Lack of Leadership: How Focusing on the Tactics Will Lead to Digital Failure
Everyone is talking about how we should be using our tactics better, smarter, harder, blah-blah ROI, but we seem to have replaced vision for startups and the future for APIs. What we are really missing is a point of view, a focus and an attention to detail that differentiates us from others and our clients from each other. How are the investments we make for our clients going to last or build up to something beyond just the next campaign?
Ultimately our work aspires to be original. It attempts to be relevant, and its objective is to solve a business problem — at least that is how I see it. In the digital and interactive space I have seen the explosion in tactics, in platforms and in ambition. It’s never been a more exciting time for us, and it’s never been harder to obtain reach. With digital as the only truly engaging medium, it is clear that many of our peers struggle to understand that fundamental concept. Actions taken, consumption of content and sharing are goals for our work. It is also something that we can be given the opportunity to lead, support or follow in a variety of ways. The heart of the problem, as I see it, is that there is a lack of understanding on how to best make use of a cacophony of opportunities. Time and again, we don’t know the right people to brief in order to collaborate well. We don’t understand who needs to be involved and who doesn’t. And, we don’t capitalize and reflect on those missed opportunities either for another client or for the next campaign cycle.
I believe this is true because I have yet to see anyone be a real leader in this space, be that an individual or an agency. The honest truth is no one — regardless of claims otherwise — has cracked that digital nut yet. Tactic, platform or latest fad, it is clear that no one owns anything or has stood out for long. There are a number of reasons for that; it isn’t just because our work is actually hard (despite that being true). It’s because it’s hard to get the right pieces aligned, more so in digital than in most other disciplines. We all want to do the best with the opportunities we have been given. No one works in this space because they lack the will. Evidence abounds in the re-formulation of ‘me-too’ executions that were award winning at one time but are nearly impossible to mimic or approach anew. We all find our inspiration from popular culture and each other, so why is it so hard to find a repeatable approach that is effective within digital?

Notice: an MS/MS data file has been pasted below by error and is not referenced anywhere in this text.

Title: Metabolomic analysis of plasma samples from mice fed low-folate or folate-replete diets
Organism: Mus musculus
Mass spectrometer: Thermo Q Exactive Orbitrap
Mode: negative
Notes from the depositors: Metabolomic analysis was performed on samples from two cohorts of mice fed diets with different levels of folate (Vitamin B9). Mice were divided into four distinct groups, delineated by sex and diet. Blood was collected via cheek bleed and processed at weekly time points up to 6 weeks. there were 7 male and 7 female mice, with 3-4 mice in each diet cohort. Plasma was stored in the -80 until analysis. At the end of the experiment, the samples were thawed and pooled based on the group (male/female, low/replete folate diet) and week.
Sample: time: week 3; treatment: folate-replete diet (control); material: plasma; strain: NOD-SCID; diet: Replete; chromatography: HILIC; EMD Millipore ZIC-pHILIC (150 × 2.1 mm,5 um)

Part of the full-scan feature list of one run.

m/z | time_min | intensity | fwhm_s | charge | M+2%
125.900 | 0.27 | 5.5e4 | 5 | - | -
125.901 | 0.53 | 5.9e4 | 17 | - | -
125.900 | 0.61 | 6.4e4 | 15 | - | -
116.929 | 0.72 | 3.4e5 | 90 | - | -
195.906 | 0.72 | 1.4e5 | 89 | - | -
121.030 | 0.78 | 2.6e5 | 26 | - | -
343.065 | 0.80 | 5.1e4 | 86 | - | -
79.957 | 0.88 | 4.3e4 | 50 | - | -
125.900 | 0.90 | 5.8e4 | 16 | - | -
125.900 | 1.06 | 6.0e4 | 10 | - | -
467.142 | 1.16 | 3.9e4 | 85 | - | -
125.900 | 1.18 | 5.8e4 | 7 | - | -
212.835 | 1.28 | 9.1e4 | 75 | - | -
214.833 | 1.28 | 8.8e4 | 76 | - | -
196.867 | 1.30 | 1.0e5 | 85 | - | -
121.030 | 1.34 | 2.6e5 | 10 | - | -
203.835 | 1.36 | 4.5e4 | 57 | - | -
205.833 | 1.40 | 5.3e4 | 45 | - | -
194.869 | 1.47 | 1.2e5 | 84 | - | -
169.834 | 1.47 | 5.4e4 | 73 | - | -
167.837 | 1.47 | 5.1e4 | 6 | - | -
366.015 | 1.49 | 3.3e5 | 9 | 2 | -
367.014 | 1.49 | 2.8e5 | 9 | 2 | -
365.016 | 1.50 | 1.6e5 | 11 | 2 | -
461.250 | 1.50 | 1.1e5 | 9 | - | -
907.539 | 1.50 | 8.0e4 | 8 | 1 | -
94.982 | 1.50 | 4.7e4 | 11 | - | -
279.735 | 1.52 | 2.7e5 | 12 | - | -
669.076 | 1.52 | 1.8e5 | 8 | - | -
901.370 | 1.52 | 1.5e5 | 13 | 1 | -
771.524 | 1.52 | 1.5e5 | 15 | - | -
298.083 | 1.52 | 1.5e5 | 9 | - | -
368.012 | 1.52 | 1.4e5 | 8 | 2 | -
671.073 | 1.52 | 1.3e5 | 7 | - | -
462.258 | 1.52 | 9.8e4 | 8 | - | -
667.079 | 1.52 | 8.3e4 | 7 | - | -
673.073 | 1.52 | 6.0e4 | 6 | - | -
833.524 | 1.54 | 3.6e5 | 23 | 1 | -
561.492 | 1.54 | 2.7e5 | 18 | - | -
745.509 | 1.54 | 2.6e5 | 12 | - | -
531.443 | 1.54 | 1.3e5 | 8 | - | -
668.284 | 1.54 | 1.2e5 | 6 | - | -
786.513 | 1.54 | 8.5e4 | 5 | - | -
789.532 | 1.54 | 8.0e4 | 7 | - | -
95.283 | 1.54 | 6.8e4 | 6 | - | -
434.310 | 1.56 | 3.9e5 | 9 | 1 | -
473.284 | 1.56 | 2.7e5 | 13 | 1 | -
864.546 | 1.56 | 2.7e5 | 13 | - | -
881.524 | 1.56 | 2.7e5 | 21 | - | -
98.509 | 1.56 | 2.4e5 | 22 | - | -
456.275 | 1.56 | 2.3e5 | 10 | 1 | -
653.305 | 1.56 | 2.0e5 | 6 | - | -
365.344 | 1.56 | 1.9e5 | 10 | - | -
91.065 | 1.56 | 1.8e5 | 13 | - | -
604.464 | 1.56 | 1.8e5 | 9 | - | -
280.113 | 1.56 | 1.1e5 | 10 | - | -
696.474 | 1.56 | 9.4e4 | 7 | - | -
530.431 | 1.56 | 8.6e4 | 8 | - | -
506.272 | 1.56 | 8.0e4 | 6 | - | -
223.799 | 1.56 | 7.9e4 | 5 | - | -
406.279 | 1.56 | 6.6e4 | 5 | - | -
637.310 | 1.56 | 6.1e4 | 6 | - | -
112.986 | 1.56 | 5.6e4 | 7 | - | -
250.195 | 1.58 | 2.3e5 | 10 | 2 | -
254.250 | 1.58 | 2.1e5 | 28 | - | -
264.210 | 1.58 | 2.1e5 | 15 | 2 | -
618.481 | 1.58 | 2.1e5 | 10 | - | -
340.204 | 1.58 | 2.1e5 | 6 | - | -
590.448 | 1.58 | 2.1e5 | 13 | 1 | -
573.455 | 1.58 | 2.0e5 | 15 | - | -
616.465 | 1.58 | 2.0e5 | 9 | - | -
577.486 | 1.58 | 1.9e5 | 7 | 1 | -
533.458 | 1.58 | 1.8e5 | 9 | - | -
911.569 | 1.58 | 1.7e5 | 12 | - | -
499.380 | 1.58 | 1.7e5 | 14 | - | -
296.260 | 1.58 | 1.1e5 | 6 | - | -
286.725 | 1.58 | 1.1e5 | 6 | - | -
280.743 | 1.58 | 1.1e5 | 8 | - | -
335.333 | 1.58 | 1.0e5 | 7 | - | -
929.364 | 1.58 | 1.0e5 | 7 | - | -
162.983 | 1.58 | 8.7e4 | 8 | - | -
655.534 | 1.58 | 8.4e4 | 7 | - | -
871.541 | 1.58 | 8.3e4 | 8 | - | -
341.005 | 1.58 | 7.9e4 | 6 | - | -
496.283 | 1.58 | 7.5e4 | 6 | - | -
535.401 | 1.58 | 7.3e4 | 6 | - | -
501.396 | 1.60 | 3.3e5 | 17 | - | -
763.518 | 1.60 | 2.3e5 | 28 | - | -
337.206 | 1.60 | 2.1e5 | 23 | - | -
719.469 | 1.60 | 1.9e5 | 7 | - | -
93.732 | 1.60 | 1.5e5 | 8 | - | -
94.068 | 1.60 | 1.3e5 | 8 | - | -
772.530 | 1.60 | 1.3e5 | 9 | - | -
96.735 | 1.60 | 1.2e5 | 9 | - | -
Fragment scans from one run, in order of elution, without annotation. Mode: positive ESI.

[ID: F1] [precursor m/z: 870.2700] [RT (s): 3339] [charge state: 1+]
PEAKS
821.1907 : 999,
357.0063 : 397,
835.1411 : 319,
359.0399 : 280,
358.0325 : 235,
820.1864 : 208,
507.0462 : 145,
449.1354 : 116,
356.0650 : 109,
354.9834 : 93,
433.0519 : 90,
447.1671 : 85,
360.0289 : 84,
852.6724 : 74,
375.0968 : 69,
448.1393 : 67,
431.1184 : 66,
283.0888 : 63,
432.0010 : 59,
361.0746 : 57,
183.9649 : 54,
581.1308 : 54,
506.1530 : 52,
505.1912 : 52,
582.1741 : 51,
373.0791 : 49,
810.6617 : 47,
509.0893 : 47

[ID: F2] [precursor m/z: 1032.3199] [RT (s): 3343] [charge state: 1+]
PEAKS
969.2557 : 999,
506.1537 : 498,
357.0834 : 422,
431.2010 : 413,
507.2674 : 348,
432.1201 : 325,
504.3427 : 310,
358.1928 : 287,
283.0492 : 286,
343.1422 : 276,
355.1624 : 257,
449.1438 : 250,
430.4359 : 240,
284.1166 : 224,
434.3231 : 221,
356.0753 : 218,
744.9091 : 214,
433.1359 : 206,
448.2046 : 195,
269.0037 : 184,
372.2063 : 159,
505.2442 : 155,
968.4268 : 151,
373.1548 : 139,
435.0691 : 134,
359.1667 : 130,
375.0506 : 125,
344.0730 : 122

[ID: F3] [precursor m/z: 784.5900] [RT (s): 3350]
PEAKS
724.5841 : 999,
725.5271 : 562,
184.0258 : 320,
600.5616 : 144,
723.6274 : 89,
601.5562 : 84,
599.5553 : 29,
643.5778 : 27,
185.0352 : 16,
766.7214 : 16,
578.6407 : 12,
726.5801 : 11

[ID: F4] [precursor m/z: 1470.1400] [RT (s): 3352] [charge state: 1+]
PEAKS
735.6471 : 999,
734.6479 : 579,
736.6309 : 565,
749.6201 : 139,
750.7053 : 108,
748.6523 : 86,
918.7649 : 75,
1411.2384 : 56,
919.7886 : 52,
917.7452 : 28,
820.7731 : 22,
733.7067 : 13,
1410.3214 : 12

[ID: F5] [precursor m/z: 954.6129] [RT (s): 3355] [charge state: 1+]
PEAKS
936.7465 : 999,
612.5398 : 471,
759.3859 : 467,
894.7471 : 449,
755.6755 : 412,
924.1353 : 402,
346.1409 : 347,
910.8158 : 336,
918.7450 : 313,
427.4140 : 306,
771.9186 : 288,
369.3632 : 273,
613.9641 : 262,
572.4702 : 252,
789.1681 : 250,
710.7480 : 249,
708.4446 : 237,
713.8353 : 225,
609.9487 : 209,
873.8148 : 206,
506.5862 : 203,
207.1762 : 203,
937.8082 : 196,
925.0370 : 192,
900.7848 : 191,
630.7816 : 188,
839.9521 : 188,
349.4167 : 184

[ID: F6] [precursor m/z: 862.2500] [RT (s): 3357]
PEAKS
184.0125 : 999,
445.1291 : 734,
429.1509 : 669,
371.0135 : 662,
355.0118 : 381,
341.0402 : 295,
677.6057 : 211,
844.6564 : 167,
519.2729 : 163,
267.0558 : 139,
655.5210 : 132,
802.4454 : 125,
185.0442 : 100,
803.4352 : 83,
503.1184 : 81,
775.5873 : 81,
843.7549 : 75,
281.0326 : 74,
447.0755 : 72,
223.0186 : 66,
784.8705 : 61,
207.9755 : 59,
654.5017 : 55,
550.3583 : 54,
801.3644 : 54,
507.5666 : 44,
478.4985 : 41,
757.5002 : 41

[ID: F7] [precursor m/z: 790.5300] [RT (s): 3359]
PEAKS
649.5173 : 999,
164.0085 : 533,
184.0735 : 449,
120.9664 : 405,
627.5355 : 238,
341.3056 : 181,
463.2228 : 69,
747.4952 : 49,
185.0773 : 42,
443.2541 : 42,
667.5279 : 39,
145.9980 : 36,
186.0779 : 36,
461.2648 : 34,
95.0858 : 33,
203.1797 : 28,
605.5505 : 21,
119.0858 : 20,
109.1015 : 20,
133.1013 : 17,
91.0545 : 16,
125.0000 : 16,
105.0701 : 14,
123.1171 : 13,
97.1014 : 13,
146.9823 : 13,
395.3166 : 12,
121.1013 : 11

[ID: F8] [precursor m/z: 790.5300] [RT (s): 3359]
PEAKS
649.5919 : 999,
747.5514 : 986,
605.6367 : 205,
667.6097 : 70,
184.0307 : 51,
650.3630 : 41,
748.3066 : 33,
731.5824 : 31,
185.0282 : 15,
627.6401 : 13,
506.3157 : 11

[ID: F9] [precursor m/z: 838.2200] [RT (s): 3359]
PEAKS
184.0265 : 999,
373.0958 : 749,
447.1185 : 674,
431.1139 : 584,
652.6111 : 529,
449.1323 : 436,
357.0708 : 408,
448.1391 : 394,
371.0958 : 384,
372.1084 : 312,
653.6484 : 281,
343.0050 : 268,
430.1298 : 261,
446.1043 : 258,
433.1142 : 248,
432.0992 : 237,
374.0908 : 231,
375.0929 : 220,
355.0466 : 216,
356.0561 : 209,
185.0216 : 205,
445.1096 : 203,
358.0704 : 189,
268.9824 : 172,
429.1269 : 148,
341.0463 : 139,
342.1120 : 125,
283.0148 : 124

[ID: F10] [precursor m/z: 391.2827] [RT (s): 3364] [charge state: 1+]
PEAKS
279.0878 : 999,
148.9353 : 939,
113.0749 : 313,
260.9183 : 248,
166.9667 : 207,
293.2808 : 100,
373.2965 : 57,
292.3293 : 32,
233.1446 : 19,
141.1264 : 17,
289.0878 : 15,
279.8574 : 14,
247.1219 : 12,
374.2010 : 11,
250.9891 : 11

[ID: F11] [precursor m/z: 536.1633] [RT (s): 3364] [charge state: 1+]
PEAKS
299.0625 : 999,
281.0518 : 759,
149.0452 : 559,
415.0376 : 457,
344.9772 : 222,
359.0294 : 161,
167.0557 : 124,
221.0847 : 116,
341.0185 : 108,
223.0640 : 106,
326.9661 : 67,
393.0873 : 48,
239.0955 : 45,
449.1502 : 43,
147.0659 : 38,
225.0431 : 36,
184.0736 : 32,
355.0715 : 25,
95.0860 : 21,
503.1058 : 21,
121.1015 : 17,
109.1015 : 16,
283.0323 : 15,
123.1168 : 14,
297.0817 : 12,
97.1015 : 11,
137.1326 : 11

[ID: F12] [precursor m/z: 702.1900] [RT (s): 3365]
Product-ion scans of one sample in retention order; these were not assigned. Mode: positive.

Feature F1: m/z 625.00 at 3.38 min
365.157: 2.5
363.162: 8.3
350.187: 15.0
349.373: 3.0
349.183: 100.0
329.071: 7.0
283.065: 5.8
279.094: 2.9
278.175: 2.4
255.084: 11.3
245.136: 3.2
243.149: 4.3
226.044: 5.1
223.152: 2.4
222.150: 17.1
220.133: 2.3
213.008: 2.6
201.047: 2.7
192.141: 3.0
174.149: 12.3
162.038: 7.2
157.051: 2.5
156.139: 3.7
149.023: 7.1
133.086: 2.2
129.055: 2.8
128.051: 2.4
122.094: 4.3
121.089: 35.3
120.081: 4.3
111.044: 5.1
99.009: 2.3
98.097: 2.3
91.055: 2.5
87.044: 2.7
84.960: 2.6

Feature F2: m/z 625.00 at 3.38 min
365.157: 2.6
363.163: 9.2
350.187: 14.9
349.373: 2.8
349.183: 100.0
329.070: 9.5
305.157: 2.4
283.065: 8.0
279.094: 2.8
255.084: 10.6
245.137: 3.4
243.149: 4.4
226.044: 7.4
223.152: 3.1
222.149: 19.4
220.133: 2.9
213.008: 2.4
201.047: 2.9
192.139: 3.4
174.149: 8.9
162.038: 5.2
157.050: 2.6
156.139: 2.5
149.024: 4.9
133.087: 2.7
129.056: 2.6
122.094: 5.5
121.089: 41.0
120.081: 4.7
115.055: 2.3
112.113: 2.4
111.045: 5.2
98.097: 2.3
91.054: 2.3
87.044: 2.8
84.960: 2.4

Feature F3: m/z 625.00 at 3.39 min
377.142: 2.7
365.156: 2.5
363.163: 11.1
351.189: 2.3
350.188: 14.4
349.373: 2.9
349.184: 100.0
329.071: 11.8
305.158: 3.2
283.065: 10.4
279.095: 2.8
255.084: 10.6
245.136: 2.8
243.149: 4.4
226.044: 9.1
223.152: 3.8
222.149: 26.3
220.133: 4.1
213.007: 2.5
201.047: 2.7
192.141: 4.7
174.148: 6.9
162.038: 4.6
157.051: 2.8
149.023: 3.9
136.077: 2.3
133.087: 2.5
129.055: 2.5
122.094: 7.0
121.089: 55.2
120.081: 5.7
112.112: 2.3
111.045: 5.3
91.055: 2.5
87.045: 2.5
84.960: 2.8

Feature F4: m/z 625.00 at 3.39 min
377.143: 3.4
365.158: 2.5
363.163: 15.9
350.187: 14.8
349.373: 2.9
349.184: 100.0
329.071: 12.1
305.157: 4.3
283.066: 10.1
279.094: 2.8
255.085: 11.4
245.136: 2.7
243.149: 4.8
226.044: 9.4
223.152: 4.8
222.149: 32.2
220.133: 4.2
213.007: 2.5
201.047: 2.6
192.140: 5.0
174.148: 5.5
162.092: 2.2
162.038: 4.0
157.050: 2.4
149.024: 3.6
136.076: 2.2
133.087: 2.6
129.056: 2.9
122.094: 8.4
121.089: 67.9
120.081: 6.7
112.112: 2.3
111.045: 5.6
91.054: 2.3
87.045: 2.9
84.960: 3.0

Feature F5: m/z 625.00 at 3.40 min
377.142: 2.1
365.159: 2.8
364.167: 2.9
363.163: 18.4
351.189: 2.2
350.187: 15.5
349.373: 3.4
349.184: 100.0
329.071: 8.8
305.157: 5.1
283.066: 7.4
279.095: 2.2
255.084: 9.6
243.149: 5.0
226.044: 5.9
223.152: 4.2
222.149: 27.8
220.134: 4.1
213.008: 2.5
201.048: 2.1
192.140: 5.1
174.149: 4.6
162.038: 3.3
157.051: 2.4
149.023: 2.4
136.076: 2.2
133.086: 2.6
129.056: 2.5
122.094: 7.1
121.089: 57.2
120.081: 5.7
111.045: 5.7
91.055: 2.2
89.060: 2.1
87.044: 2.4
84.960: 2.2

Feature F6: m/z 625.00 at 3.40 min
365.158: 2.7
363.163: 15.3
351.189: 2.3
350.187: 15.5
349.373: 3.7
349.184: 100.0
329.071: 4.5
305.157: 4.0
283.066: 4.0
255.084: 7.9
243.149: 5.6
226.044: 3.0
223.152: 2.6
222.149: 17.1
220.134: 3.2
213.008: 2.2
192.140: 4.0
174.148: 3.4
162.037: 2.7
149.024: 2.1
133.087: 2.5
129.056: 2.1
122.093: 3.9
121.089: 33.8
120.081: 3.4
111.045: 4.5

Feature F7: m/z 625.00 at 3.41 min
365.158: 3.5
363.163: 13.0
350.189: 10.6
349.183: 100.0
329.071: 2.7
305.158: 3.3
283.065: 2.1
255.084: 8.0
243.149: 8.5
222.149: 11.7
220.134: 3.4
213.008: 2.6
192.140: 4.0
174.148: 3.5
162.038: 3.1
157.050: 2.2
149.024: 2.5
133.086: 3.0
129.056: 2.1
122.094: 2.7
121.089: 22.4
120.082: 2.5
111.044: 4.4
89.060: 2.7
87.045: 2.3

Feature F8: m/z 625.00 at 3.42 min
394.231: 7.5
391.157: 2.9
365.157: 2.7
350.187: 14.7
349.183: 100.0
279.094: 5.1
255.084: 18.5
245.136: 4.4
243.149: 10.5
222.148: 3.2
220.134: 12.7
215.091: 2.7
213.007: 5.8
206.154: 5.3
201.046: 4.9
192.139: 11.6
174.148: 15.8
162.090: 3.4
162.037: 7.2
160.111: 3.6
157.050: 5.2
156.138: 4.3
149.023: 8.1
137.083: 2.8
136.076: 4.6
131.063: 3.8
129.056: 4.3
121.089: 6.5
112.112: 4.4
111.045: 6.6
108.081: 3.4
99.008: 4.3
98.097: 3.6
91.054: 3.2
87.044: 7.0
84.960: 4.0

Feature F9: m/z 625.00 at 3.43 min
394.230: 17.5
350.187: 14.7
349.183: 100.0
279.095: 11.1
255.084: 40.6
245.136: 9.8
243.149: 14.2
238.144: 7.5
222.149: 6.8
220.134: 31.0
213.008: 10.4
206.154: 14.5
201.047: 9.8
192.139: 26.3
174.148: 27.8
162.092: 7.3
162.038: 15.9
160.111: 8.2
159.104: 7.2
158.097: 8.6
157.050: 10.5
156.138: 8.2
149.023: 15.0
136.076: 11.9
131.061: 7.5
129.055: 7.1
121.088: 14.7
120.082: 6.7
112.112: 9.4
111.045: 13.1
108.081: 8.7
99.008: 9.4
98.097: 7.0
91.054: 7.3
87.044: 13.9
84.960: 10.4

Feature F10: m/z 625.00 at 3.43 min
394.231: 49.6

Print has had about 100 years of successes and experience, and TV has about 50 years. I would be hard-pressed to suggest that a lack of innovation happens within either medium or that agencies haven’t been able to define themselves well within either space. Why can those tactics be creative and still executed formulaically? Each agency has a mission statement, regardless of how true or hollow it is, from storytellers to humor to empathy and so on. All try to portray themselves as leaders in a defined space that separates them from others, clearly identifies a type of culture and pays respect to what has made those agencies successful in the past. If this is true, why is digital in each of those places not also owned or wrapped up in that same ethos? For example, is Twitter or Facebook or Pinterest the best place to draw a digital line in the sand? Can we really do everything well with our budgets, time and creativity given the enormous amount of tactics that are available? It’s almost shocking that we default to tactics. We don’t bother trying to see what is going to be the most effective from a creative standpoint or even try to own a specific space and brand it as something done well with expertise and craft — the very things that define us and our agencies in the other mediums.
If one agency decided they were going to use a digital tactic for its clients because it made sense, it was the best use of the creative, it met all the objectives and, above all, it was a strong cultural fit for the agency and the creative minds, we would start seeing true ownership of the digital space. I believe things like this are key to our success. We need to tie everything we do back to what the agency does well. We then measure it or learn from mistakes and try something else. This is where real innovation and leadership lie. We all accept that it’s confusing out there, and this isn’t about laying blame or complaining it’s difficult. This is about leadership — owning something we can actually contribute to the space and effectively helping to shape all roles at an agency. Instead of everyone trying to learn about the latest, why don’t we challenge those to figure out how it fits into the foundation and principals that permeate the agency and will contribute to its success? Defaulting to tactics of any kind is not seizing the opportunity we have; it also doesn’t establish us as leaders or innovators in a space.
We need more leaders and fewer pretenders; there needs to be more ownership of longer-term executions and less about covering all the bases. Worrying so much about being on the cutting edge puts us too far in front of the people we need to reach. There are consequences for this splatter-gun approach. For me, the absence of leadership and work that actually reflects the agency is what we need to put our energies into.